Brothers and sisters, everything is going to be okay. A time is surely coming when God will restore what has been lost, remove what most ails us, and will return the intimacy with himself that we most desire. 

READY: Wash! Worship! Watch!

What’s left for us to do is to get ready. To prepare ourselves. And the text gives us three ways to do that. 

The first of which is to wash. As this future paradise is perfect and as nothing unclean … shall ever come into it, we need to make sure we’re clean—we need to wash ourselves.

[21:6b–8] There are two groups of people. Those who overcome and those who don’t. Those who gain access to paradise and those who don’t. Those with everlasting life and those headed for everlasting death. There are two groups of people and only two groups of people.

And what’s the difference? The first group drinks the water of life without cost. John describes this water in his gospel: [John 7:37–38]. The difference between these two groups is that one has believed in the person and work of Jesus Christ, has come to him thirsty and left forever satisfied.

We wash ourselves so as to enter paradise by believing in Jesus—that he died for my sins and rose from the dead and now offers everlasting life to all who trust him for it. In that moment of faith, the Bible says, we pass from death to life, we’re made clean in God’s sight because of Jesus’s cleanliness. So, if you’ve never washed yourself this way, that’s how you must get ready. That’s the only way you will ever be able to grasp his promise that everything is going to be okay.

For those who already belong to Jesus, though, we need to wash also. We’ve already had the shower of Jesus’s cleanliness, but we have to keep washing our hands as well. [22:10–15]

For Christians, we need to chase holiness in this life, washing ourselves daily in repentance. [1 John 1:9] When we do this, we preserve our walk with God, our witness for God, and our worship of God. The plaque buildup of sin in our hearts and lives stifles all of this. So, we ready ourselves for then by washing ourselves now.

The second way in which we are called to get ourselves ready for what is sure to come is to worship. [22:8–9]

While we may be tempted to worship the bringers of good news in a sea of bad news—politicians, celebrities, friends—there’s only One who deserves our worship and it’s the One who is coming soon. We ascribe to him all he’s due. We give him our allegiance, our lives, our hopes, our attention, our energies. It’s all for him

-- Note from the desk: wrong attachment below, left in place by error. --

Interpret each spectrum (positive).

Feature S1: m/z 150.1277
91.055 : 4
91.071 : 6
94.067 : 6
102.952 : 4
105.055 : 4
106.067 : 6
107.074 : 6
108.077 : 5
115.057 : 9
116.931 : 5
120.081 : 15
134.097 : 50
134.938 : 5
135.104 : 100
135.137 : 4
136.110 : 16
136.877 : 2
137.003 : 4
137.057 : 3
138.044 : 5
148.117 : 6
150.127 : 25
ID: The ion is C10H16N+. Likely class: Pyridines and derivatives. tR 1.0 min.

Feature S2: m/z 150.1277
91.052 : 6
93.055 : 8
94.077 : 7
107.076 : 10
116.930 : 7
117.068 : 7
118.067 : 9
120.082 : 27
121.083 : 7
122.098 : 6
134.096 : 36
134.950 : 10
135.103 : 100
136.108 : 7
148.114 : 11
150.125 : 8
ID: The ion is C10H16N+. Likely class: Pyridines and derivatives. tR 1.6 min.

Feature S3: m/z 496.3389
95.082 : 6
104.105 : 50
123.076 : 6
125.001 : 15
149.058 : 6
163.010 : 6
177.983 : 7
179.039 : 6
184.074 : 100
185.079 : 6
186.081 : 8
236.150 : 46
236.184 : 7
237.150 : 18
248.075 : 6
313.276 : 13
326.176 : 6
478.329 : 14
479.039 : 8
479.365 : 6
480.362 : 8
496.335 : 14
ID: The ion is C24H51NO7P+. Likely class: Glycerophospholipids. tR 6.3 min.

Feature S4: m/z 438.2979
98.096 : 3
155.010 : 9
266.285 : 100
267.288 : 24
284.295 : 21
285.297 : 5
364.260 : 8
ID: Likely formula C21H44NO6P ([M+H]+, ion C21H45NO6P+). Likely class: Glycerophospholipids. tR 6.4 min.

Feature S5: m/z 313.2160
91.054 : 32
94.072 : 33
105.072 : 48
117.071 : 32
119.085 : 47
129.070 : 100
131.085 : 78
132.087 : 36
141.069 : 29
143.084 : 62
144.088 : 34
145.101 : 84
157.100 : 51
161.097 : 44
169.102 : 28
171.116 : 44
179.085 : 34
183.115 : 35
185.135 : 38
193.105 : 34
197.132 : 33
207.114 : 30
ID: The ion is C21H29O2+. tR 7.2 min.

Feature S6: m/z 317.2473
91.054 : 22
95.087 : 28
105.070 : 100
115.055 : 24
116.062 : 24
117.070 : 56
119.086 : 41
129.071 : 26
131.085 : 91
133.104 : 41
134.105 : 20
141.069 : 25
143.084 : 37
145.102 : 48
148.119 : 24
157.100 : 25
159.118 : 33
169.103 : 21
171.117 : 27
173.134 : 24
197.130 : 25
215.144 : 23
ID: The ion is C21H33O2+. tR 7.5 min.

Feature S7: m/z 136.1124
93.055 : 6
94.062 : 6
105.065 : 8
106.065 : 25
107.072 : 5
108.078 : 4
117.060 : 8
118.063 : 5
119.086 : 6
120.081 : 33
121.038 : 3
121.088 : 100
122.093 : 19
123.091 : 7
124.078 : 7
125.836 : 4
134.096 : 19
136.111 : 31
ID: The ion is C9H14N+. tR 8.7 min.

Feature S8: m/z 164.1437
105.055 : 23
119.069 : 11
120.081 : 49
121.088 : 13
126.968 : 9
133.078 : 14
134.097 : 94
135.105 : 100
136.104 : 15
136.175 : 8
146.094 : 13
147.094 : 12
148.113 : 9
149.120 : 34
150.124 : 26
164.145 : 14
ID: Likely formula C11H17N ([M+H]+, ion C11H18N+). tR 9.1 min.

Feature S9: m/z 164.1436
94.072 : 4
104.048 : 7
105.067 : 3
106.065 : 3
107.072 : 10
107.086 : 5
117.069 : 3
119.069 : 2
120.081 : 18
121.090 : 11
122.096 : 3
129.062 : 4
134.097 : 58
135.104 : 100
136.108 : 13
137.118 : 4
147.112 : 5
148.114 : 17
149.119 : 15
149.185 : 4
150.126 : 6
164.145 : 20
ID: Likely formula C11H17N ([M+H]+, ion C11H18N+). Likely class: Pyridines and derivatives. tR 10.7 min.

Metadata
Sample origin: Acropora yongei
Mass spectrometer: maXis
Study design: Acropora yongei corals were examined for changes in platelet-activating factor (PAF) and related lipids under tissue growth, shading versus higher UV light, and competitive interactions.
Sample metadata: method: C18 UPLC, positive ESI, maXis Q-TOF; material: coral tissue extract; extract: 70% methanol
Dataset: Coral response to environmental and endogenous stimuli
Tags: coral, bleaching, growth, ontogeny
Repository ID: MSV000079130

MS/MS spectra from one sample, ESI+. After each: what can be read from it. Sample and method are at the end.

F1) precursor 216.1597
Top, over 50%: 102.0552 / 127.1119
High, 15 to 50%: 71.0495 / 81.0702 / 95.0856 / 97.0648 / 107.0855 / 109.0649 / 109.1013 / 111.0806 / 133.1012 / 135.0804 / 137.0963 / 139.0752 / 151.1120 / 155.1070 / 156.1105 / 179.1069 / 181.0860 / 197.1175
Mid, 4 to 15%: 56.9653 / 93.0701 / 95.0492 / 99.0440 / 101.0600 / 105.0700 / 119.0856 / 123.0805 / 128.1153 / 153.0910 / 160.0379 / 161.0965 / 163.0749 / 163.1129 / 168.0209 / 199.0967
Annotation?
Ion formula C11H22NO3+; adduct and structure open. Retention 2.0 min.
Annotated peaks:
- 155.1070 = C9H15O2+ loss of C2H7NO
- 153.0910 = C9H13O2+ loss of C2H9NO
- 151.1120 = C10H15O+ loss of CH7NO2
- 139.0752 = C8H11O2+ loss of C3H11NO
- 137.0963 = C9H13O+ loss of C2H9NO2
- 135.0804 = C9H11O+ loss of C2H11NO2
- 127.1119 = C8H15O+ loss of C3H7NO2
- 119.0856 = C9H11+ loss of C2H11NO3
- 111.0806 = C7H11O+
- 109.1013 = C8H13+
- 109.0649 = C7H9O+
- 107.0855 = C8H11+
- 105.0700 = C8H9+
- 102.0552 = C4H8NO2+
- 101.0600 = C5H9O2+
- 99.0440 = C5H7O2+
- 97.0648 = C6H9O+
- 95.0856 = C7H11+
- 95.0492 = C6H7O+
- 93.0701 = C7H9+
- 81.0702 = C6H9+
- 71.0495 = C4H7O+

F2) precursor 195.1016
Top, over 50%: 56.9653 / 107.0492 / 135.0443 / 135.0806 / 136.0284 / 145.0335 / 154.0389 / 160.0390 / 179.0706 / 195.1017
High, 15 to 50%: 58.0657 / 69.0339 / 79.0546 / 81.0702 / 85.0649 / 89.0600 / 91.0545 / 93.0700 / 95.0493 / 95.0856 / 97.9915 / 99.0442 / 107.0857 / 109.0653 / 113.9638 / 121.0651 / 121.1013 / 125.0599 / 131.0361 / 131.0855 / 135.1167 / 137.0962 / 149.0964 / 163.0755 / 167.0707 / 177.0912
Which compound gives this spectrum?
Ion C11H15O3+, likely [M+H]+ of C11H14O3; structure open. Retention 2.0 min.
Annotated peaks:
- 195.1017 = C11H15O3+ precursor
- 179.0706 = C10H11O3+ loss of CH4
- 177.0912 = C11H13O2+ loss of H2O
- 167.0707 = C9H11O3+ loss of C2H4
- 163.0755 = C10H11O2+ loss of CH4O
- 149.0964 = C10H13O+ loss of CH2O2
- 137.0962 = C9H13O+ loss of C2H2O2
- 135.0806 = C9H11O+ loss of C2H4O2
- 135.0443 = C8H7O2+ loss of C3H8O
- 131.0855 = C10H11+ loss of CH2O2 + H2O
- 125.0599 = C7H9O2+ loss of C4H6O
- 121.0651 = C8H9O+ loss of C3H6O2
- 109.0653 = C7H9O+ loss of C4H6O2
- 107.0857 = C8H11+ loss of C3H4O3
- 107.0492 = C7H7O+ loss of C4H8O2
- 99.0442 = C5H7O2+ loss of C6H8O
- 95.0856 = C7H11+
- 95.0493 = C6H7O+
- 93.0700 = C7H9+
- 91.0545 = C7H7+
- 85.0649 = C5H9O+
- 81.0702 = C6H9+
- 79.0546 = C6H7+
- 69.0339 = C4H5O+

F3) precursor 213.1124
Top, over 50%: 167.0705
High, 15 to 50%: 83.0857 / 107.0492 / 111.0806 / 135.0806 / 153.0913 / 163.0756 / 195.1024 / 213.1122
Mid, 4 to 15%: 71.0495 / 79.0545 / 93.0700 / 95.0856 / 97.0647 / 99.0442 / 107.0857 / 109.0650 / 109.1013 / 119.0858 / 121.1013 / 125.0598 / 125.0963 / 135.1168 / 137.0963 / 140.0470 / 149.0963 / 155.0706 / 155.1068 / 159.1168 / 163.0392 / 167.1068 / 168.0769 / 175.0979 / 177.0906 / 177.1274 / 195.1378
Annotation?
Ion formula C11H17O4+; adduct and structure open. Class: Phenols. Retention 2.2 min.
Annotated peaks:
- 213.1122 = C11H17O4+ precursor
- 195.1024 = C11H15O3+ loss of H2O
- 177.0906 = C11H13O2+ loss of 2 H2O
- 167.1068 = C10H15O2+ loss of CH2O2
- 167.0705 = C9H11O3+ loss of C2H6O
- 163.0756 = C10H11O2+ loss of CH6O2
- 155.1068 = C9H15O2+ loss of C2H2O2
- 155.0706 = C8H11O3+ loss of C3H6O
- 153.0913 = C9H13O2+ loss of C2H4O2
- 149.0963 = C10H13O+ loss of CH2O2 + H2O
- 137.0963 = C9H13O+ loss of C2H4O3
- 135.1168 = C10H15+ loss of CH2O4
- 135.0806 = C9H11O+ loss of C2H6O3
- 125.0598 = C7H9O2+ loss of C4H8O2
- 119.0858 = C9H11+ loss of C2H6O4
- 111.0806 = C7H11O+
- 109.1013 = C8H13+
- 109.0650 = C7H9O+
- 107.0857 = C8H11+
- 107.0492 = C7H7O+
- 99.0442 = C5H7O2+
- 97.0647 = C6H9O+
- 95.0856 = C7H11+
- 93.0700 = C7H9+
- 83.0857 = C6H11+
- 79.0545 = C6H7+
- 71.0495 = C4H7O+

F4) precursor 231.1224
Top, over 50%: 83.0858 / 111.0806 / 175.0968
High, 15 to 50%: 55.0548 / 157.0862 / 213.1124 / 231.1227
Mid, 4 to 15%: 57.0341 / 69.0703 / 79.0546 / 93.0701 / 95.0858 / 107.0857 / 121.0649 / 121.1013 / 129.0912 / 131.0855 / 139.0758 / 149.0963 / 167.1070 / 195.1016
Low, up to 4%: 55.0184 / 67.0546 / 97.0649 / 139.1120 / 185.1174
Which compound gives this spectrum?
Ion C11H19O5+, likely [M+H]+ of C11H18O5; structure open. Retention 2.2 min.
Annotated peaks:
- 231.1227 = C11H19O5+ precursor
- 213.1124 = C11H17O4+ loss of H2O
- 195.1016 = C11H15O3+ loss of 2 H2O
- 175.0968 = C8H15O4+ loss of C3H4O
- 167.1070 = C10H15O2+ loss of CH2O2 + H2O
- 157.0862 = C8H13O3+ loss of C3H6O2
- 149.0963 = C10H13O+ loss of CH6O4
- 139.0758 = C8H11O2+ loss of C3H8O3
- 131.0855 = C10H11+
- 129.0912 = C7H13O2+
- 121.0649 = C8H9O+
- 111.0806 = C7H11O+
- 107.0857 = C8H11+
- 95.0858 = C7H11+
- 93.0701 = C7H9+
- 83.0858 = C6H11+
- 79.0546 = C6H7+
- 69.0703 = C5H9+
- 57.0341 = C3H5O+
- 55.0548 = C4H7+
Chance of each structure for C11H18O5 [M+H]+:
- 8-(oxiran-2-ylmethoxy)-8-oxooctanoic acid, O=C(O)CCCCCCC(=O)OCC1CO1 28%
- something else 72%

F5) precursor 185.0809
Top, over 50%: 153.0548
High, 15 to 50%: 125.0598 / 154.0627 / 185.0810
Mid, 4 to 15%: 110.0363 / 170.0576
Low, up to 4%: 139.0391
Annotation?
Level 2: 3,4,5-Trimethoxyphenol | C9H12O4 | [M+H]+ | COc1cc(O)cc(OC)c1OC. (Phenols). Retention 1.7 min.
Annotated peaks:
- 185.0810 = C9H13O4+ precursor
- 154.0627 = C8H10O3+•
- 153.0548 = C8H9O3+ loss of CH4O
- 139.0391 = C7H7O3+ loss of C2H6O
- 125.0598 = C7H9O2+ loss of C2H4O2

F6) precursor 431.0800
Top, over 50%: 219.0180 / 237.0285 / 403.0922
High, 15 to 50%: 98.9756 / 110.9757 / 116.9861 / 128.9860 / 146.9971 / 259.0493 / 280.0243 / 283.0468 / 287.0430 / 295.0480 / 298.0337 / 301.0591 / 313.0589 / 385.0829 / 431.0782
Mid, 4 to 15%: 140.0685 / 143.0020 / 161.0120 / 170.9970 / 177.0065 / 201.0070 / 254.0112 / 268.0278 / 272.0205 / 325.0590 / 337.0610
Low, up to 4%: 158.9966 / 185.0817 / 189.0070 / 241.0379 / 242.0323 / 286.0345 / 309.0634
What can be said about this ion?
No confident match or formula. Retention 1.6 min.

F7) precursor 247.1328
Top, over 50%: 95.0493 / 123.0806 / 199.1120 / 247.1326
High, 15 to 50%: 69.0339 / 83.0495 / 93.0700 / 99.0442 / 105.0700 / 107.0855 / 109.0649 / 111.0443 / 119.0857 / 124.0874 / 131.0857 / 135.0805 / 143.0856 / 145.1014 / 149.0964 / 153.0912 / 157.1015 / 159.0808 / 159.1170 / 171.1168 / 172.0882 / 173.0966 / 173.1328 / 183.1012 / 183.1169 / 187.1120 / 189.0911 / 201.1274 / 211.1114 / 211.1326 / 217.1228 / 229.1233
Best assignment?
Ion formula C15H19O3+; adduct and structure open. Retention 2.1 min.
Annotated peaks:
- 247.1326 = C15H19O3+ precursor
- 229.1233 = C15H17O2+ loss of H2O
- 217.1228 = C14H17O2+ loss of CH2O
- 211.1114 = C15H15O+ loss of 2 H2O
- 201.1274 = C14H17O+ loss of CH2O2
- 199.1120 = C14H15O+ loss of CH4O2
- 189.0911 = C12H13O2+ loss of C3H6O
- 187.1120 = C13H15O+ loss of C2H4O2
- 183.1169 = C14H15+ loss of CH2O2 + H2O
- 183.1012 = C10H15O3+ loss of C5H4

Why? Because he’s the one restoring creation, removing sin, and returning intimacy. He’s the one we’re readying ourselves to see. He’s the one for whom we wash. He’s the one that’s promised that everything is going to be okay. So, we worship. We sing, we pray, we serve, we love, we grow, we sacrifice. We hold nothing back from him because he has given everything to us.

The final way we’re called to ready ourselves is to watch for Christ’s soon return. [22:6–7, 10, 12a] It was predicted infallibly beforehand and it will truly come to pass. Wait with eagerness and receive the blessing for such watchfulness. [22:16–21]

Brothers and sisters, everything is going to be okay. The God who cannot lie has promised to restore what was lost, remove what ails us, and return our intimate relationship with himself. It is an inevitability. And, knowing that, we are free to get ready—washing ourselves, worshiping God, and watching for Christ.

We’re about to close our service today and our series in the book of Revelation by singing together a song with this chorus: “To our King be highest praise / Rising through eternal days / Just and faithful He shall reign / Jesus shall reign.” Brothers and sisters, everything is going to be okay. Let’s pray. 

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Josiah has served the Oakridge Bible Chapel family as one of its elders and one of its pastoral staff members since September 2018, before which he ministered as an associate pastor to a local congregation in the Canadian prairies. Josiah's desire is to be used by God to help equip the church for ministry, both while gathered (edification) and while scattered (evangelization). He is married to Patricia, and together they have five children—Jonah, Henry, Nathaniel, Josephine, and Benjamin.

Josiah Boyd